The trouble is that science -- Tinkertoys though science turns out to be -- is thought to be dignified and worthy, while dogs are just thought useful or cute.

When King Edward VII died in 1910 his funeral began with his coffin on the gun carriage, followed by Queen Alexandra and the royal children, chief mourners, followed by nine reigning kings (the last time such a turnout was beheld). Immediately behind the kings of the nations came Caesar, who of course was Edward's favorite terrier (fox, but then the king did not always aim for the loftiest), attended by a good steady servant. Caesar acquitted himself with great dignity, I believe, for dogs understand when gravity is called for. After the mutt came lesser personages, the Privy Council, peers of the realm, the military, etc.

I cite King Edward's funeral merely to show that the dignity of the dog has always been recognized, when the chips are really down. The dog has often taken precedence, when there is no longer any need for pretense and the secret of all hearts is revealed, over figures (such as Privy Councils and Cabinets) who commonly wear more costly costumes than the humble fur of the fox terrier.

The central focus of the rotunda should be work of powerful esthetic value in bronze, displaying the Basic Dog. It might have to be antique, since sculptors nowadays are chiefly concerned with mowing machines and grain combines, but a determined search would produce something worthy.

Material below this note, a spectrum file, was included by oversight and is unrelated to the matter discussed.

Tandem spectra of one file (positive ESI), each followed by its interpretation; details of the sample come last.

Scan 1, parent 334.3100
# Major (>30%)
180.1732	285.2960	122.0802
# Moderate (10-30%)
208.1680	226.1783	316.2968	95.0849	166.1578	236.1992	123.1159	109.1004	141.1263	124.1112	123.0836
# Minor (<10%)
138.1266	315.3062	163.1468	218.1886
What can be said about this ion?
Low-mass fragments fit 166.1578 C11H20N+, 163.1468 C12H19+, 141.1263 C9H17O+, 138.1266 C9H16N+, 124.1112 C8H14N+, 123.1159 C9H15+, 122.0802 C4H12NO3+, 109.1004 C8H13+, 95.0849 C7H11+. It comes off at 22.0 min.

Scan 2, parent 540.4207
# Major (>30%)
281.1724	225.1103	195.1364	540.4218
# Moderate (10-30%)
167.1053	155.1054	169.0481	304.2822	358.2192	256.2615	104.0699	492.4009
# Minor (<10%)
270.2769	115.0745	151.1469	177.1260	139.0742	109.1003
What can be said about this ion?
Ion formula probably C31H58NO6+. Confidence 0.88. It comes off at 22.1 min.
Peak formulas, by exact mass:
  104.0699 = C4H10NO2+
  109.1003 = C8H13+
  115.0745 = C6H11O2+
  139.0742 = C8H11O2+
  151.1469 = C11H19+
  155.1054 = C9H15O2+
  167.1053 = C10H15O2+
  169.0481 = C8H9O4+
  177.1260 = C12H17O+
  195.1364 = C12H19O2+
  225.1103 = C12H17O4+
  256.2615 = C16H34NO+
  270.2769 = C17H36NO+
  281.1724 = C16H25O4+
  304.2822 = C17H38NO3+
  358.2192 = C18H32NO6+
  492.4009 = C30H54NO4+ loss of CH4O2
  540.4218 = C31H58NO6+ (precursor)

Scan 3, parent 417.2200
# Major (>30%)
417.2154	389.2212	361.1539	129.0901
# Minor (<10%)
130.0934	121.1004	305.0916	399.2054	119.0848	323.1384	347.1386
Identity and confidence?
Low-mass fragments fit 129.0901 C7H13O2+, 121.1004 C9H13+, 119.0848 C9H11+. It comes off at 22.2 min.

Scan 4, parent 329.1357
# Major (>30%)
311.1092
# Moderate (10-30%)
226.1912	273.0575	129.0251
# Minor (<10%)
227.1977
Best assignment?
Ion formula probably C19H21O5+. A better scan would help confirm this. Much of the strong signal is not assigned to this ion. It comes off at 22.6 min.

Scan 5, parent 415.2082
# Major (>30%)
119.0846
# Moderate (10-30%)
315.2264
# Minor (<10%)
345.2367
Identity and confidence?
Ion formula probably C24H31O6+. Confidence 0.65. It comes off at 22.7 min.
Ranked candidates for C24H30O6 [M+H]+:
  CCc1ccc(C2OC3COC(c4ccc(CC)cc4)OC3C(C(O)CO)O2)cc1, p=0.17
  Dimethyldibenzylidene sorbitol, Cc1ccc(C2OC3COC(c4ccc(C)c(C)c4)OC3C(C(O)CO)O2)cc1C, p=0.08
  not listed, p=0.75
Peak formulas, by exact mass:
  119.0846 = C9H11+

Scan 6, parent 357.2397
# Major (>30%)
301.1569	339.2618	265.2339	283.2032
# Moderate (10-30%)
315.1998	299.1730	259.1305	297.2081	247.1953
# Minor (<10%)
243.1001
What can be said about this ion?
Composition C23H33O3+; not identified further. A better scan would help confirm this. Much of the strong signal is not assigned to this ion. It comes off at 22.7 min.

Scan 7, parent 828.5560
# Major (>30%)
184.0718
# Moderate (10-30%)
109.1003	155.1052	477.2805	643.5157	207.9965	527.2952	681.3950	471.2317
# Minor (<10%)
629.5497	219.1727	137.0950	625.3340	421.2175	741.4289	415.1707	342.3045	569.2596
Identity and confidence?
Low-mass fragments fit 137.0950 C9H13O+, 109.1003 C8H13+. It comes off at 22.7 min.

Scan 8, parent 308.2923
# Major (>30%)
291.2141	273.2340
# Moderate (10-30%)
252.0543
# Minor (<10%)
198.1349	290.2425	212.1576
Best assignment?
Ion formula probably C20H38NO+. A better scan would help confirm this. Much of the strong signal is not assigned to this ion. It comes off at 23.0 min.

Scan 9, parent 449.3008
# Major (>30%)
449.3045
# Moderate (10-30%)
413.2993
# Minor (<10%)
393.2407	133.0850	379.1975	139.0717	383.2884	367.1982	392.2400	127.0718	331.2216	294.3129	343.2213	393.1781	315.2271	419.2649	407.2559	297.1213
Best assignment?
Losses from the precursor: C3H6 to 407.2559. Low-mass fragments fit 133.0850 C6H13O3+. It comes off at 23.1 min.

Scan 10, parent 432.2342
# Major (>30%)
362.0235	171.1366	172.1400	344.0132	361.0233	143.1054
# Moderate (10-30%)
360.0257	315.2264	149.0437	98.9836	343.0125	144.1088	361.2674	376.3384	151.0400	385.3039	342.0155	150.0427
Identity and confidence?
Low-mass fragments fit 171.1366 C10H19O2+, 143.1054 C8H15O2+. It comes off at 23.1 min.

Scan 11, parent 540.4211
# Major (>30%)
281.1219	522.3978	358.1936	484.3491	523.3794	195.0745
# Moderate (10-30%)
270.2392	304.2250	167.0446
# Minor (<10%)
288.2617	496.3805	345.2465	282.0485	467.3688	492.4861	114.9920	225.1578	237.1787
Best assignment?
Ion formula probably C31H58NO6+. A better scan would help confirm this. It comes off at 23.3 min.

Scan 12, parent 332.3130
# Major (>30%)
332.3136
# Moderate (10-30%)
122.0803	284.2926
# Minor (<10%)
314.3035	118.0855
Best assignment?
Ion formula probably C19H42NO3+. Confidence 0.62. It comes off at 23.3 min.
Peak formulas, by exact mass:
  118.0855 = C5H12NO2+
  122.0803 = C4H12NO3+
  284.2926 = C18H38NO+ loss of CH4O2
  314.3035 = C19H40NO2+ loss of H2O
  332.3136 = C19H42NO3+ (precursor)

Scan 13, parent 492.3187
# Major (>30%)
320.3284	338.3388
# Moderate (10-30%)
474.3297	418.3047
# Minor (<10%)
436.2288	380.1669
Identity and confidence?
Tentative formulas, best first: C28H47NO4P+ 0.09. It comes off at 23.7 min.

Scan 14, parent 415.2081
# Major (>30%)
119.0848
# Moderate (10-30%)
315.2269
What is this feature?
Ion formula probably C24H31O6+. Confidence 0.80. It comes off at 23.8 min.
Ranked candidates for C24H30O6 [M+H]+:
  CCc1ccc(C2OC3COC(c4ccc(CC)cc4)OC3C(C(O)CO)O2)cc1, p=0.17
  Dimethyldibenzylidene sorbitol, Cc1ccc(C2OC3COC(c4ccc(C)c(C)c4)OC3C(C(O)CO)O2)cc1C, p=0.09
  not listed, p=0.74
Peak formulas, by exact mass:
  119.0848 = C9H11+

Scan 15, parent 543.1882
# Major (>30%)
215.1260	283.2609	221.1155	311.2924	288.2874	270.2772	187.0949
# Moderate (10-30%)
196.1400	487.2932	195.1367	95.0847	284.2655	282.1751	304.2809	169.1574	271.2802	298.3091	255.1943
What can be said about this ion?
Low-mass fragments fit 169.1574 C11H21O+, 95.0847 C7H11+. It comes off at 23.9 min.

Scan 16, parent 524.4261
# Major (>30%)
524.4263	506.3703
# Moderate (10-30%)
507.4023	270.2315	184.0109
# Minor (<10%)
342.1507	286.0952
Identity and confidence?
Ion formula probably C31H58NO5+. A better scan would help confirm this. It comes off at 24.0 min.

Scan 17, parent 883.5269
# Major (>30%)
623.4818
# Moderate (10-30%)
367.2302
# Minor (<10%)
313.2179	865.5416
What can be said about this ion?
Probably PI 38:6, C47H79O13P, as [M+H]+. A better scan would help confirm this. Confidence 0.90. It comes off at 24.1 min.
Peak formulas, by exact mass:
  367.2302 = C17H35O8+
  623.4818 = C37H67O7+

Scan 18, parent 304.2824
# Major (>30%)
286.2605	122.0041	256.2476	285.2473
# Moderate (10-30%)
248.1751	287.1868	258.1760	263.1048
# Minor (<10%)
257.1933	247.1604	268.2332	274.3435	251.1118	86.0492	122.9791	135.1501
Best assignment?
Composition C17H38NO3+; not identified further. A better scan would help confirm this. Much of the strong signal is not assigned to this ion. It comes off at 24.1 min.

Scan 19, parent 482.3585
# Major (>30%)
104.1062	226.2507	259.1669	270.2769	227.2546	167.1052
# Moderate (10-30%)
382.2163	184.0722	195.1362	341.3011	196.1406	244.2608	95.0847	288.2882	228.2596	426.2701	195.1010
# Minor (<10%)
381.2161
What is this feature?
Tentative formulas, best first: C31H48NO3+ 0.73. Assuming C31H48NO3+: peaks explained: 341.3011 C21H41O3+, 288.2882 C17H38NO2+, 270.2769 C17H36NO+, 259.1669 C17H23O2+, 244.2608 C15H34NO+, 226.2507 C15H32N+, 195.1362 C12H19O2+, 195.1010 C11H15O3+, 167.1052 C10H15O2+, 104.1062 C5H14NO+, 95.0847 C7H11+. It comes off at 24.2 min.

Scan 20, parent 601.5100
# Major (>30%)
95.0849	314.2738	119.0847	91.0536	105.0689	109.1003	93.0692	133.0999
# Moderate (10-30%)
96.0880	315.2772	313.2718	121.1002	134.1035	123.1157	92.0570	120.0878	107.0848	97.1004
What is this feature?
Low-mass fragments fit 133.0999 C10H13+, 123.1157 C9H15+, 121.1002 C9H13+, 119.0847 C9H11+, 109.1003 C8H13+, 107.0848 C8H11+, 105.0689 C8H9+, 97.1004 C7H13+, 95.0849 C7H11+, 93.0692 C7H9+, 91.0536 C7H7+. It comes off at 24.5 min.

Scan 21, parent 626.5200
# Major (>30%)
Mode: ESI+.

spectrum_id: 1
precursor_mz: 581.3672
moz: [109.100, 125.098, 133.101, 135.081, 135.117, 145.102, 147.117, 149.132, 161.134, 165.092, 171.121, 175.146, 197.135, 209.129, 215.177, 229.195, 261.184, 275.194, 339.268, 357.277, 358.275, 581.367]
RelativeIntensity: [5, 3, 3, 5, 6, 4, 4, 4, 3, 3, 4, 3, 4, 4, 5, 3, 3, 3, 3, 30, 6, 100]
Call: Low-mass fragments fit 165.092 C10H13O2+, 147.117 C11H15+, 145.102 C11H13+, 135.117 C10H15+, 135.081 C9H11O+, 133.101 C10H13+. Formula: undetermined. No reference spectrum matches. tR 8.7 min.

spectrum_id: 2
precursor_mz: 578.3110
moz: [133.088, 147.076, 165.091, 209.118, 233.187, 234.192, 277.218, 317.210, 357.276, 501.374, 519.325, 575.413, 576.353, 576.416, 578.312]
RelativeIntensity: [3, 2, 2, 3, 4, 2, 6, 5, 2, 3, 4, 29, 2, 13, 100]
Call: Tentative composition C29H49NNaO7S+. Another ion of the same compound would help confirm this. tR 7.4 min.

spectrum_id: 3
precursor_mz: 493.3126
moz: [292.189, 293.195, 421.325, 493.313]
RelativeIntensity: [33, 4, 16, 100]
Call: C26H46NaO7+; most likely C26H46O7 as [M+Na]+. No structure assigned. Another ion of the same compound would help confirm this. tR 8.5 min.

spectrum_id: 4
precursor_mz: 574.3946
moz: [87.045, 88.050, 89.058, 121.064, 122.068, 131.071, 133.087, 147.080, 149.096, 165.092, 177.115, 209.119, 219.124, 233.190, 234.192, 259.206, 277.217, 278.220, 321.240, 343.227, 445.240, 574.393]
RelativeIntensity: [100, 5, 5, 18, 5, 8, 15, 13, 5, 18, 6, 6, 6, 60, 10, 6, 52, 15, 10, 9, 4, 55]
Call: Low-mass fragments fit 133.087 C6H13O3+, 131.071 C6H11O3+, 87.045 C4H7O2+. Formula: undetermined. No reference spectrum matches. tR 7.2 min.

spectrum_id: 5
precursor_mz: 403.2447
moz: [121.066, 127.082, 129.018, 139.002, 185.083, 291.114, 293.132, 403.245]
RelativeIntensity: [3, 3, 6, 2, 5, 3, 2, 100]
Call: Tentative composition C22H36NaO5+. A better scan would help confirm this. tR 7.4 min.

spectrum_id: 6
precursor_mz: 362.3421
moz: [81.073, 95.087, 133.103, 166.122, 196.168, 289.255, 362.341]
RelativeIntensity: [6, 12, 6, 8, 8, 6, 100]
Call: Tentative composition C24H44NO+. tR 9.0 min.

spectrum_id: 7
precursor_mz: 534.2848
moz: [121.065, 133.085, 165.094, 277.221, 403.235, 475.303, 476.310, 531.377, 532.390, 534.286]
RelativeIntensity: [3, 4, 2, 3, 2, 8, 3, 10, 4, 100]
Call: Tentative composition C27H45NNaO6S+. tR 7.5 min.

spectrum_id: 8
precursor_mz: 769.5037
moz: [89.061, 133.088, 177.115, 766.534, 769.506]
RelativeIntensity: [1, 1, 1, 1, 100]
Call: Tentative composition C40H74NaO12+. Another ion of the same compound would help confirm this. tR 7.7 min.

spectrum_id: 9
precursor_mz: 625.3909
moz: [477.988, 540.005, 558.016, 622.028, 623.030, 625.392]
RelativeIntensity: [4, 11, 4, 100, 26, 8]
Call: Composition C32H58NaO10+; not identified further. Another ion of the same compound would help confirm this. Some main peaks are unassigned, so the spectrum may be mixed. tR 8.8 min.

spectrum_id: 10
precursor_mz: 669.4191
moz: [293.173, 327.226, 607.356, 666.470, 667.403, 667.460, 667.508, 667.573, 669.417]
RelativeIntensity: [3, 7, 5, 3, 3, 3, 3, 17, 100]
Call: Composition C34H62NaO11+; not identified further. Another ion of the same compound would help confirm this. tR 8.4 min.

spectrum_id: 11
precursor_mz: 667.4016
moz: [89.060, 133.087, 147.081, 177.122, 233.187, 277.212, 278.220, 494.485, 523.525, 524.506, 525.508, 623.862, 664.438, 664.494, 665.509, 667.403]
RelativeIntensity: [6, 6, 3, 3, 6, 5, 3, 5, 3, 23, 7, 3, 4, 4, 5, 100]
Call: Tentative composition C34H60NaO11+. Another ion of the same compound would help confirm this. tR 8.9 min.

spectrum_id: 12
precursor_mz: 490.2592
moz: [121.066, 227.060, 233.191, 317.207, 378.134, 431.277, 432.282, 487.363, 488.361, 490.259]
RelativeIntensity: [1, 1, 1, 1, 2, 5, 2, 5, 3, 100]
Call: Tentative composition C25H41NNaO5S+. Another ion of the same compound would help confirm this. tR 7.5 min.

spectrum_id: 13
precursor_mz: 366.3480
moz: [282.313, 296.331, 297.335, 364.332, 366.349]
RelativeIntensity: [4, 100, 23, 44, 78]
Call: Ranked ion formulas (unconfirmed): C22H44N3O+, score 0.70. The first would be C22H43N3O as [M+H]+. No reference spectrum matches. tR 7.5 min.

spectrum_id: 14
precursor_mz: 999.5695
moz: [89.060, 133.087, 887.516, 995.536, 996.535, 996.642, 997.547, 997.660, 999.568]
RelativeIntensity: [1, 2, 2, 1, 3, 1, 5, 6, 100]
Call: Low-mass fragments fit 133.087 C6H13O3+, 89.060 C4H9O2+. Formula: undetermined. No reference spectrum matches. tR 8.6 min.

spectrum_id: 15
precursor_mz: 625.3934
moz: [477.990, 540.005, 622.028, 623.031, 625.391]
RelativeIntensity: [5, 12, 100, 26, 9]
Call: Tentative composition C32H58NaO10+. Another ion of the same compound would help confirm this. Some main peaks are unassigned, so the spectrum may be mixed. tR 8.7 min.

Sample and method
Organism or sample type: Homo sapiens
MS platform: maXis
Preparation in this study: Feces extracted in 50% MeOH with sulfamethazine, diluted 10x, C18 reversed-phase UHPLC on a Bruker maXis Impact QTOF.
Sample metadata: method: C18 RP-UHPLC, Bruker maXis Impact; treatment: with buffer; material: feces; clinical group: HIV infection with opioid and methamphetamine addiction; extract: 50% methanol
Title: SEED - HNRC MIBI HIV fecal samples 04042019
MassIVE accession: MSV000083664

Some modern sculpture at the Hirshhorn itself strikes me as heartbreakingly beautiful; the only trouble is it's not dogs. I think we want something comparable to The Calf-Bearer, that great archaic marble of the guy with the calf slung round his shoulders, only a dog. In a pinch there are superb Etruscan bronzes of mythical beasts and Chinese figures of animal spirits, all of which look as much like dogs as anything else. It is more important for the thing to be supremely beautiful than for it to look exactly like Max, in other words.

Some say we have enough museums already. Seventy at last count in this city. I say we have not nearly enough, and almost all of them free -- let us never fall to the level of New York, say, where you pay upon entering. Our museum should be light and bright. I.M. Pei would suit, as architect, provided he did as well as the East Building of the National Gallery. Everything first-rate, everything flawless, full of dignity, but not ponderous. I do not think we want any Eternal Flame stuff in our Rotunda of the Faithful Paw, no. Nothing that might go out if Pepco fails, nothing of pipes and gewgaws and contrivances, but only what speaks at profoundest levels to the waiting heart of the visitor, who has come to do homage to the most ancient symbol of loyalty, faith and delight. Down, dammit, as the great poet says. Good boy, good boy, so say we all. We are talking catharsis here, to move a heart of stone. We are talking a museum that never abides updating, we are talking everlasting woofs, past any mutt's or any guy's short life.